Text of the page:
While research is still short on how chronic sleep deprivation, as opposed to one night of sleep deprivation, would affect these signals, the study’s results are otherwise clear: Getting enough shut-eye makes it much easier to pay attention than if you're totally sleep deprived. Dr. Raj Dasgupta, MD, a fellow of the American Academy of Sleep Medicine and assistant professor of clinical medicine at the Keck School of Medicine at the University of Southern California, says the results and need for the study makes sense, especially for teenagers looking for answers.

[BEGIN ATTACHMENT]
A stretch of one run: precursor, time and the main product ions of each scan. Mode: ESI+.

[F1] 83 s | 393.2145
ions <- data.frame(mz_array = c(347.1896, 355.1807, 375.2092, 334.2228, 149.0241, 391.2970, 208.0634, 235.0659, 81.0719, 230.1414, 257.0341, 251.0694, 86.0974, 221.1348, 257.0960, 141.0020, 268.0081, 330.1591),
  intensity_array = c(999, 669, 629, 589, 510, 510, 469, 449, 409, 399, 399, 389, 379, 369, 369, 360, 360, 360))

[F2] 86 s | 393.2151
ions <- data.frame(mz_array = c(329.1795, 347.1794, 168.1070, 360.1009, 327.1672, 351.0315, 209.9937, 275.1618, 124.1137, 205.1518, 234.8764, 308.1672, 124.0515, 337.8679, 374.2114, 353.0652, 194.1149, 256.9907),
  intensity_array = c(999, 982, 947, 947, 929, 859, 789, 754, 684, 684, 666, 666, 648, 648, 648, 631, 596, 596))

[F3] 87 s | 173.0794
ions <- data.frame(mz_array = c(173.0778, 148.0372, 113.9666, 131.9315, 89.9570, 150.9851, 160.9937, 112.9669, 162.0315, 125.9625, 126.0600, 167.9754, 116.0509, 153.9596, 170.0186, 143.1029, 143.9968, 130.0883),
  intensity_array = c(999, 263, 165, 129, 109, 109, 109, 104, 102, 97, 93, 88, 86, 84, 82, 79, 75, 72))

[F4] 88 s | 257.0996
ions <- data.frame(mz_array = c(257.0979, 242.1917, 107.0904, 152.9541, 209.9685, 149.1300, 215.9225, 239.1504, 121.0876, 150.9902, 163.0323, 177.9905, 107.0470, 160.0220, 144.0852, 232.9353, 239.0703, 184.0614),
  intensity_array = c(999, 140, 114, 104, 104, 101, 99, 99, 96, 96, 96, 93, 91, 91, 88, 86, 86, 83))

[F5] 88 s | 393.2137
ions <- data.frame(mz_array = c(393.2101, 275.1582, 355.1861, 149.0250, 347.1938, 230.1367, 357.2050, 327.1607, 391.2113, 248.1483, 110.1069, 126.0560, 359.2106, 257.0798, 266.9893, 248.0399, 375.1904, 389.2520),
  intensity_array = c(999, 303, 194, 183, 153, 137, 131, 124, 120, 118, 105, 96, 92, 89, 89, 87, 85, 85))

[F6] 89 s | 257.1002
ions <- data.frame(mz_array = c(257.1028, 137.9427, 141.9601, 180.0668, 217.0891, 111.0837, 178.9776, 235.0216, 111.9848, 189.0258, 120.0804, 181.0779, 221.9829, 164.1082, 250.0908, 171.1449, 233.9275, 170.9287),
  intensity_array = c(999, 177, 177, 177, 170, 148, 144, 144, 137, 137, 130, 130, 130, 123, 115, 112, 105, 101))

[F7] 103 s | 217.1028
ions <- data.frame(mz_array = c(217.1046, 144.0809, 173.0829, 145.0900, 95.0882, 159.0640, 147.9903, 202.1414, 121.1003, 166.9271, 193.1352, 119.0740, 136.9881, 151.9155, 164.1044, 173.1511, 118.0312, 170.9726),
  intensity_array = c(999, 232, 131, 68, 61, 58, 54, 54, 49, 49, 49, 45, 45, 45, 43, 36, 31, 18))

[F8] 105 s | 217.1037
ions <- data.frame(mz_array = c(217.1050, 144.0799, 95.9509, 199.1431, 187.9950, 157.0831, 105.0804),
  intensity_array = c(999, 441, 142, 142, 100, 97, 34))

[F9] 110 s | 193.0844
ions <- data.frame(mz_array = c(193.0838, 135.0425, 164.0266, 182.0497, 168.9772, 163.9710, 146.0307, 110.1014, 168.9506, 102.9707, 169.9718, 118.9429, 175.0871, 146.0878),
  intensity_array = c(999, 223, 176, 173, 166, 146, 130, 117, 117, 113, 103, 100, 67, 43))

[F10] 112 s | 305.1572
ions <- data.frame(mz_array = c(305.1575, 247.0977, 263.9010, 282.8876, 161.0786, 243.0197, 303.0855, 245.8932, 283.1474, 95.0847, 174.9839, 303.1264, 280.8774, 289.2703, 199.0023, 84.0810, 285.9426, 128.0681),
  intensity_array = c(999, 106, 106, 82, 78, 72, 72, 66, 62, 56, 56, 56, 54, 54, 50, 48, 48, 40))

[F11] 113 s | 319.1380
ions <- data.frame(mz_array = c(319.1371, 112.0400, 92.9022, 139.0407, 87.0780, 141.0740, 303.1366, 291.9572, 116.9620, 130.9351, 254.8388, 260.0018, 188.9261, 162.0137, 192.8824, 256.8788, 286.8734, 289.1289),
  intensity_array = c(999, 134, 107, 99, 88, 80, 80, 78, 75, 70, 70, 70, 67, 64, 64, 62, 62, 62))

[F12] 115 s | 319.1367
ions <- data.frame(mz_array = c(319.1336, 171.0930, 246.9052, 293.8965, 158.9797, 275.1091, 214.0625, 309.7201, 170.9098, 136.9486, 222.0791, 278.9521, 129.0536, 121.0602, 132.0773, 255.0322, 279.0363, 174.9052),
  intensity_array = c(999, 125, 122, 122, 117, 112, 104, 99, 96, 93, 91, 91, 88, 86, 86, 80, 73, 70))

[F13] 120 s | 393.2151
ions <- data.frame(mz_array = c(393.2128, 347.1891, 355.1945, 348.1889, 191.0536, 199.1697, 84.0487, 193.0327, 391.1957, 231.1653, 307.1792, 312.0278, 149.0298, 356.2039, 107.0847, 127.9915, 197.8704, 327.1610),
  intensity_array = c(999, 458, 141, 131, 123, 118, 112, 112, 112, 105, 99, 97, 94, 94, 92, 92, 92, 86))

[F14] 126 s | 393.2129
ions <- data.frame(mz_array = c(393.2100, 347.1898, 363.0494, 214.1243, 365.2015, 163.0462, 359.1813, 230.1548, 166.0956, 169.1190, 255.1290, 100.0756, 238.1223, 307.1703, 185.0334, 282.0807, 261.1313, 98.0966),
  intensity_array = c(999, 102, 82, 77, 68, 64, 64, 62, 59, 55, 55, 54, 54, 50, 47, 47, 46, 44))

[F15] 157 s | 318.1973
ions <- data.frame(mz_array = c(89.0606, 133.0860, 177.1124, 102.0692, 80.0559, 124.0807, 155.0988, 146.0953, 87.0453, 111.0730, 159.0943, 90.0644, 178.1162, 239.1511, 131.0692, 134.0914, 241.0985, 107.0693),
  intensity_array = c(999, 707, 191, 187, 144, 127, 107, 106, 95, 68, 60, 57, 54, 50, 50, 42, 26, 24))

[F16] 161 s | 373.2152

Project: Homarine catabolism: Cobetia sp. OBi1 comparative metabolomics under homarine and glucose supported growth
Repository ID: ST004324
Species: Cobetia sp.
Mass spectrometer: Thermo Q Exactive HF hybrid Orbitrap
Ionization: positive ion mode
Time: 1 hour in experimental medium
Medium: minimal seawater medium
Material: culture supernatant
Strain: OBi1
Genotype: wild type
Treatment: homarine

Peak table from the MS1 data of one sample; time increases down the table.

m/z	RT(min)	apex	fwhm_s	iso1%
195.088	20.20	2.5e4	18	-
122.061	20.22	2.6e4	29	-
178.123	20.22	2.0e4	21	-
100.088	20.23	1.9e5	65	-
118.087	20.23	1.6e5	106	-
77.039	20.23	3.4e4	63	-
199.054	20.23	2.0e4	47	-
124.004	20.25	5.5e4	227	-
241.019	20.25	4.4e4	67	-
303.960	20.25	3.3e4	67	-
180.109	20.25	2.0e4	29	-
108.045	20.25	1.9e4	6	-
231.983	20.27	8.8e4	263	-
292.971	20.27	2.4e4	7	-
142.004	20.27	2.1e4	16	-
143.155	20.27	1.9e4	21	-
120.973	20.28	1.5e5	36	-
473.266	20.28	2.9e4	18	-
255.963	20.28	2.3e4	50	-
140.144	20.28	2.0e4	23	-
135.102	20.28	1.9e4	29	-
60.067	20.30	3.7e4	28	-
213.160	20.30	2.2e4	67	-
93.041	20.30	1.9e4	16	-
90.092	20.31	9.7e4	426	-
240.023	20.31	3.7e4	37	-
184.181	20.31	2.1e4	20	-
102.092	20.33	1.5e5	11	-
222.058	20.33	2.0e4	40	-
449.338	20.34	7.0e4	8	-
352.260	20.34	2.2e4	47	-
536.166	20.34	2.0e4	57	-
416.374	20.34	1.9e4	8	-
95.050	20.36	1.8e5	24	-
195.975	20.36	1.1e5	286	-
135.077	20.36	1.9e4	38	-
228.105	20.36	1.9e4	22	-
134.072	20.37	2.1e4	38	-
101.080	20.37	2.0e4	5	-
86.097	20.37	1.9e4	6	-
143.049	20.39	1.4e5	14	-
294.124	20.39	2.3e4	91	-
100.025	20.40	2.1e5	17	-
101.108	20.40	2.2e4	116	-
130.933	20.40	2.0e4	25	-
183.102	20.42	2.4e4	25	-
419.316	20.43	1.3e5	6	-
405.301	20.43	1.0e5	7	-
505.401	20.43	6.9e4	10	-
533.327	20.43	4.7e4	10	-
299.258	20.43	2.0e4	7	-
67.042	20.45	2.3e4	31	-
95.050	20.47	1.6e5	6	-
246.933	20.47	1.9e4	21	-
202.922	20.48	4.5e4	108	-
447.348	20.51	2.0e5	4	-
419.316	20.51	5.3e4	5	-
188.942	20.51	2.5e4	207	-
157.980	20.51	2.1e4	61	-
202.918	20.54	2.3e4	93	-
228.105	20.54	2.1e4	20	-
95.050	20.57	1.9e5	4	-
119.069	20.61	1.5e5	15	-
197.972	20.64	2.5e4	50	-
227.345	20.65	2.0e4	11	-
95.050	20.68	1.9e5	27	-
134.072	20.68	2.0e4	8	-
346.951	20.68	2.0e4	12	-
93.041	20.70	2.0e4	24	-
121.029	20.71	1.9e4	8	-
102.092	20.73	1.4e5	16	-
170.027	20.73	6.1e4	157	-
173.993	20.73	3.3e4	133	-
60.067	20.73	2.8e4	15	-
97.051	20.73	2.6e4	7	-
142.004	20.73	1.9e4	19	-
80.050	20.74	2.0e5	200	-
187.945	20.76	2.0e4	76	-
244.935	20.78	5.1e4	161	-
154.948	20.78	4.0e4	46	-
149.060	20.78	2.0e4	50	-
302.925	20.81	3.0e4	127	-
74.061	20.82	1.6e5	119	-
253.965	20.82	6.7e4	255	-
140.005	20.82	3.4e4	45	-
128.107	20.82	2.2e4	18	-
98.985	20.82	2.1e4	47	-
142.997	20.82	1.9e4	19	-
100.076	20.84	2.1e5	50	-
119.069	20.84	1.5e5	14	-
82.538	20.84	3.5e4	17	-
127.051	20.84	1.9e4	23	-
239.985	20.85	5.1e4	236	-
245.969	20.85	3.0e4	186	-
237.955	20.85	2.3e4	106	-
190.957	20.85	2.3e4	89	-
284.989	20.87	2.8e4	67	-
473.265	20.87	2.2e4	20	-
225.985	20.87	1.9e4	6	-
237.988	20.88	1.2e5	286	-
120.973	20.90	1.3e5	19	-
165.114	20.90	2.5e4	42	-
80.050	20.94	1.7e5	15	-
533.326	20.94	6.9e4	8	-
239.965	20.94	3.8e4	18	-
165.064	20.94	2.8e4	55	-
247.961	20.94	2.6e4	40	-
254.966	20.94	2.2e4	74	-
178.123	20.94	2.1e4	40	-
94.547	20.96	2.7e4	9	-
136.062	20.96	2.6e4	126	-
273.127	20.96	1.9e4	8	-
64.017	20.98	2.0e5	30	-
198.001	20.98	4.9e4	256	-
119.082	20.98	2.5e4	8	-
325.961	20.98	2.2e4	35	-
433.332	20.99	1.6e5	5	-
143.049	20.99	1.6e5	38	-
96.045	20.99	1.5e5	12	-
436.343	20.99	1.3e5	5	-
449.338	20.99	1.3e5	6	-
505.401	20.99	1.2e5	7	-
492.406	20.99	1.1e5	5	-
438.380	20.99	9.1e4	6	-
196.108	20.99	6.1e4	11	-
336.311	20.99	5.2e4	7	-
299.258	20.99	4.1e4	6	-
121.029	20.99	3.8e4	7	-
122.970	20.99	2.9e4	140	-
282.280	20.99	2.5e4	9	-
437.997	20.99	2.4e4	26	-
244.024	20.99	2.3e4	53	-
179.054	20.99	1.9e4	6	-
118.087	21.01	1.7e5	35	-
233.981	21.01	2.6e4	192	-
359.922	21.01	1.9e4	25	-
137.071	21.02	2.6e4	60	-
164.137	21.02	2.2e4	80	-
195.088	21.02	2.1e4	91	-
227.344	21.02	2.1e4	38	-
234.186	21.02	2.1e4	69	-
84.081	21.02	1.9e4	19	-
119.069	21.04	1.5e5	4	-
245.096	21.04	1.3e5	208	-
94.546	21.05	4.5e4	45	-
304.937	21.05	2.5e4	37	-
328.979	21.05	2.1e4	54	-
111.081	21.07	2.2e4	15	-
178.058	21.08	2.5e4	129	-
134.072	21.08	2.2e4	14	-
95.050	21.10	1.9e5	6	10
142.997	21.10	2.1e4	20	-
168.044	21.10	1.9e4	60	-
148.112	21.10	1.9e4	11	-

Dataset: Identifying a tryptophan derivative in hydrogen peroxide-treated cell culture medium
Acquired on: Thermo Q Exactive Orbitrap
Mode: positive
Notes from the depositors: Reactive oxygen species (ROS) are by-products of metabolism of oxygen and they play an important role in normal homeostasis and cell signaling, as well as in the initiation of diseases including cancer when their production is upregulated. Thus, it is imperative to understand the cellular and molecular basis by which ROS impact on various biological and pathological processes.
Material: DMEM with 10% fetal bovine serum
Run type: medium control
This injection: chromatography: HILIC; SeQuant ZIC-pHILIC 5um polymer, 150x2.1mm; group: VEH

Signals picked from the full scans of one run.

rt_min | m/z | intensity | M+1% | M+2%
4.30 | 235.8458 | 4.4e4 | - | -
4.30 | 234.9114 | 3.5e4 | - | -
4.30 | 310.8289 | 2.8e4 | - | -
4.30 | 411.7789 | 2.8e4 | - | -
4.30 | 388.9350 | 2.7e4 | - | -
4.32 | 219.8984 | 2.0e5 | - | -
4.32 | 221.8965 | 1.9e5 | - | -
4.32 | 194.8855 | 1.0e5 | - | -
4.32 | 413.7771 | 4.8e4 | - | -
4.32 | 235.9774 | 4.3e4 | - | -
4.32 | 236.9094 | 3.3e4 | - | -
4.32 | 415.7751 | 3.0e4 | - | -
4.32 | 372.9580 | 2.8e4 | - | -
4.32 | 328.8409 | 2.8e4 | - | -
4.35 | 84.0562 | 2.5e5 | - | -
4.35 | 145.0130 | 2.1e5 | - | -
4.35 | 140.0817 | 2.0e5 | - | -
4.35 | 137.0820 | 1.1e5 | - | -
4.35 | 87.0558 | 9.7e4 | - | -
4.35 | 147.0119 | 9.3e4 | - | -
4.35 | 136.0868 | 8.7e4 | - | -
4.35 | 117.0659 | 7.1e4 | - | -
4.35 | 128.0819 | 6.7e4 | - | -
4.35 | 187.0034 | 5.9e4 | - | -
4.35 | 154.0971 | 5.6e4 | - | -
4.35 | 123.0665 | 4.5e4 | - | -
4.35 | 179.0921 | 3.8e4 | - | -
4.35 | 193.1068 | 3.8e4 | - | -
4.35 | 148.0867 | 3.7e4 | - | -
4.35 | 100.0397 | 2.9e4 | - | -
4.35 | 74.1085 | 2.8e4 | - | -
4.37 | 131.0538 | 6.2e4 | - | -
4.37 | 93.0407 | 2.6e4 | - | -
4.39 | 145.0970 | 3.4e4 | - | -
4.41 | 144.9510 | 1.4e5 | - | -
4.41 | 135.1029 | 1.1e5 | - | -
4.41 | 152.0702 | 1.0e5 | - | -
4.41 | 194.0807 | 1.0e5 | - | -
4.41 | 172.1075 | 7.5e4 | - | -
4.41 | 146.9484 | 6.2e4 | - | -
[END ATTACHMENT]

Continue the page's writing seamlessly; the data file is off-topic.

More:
“It shouldn’t be that surprising when you look at where society is going in terms of how we’re treating sleep,” he told Teen Vogue. “Some of the phrases we’re hearing and telling kids, like, ‘I can sleep when I’m dead,’ ‘the early bird gets the worm,’ and a new one, ‘sleep is a poor substitute for caffeine' — these set a poor precedent. If you look at the timeline, since the 1960s, our national total sleep time is going down and down.”
Dr. Dasgupta says a lack of sleep, called a sleep debt, can lead to tons of problems, including poor metabolism and insulin resistance. Insulin resistance can lead to serious problems, like diabetes, but Dr. Dasgupta points out that not getting enough Zzs can also mess with things like acne and even a lowered immune system.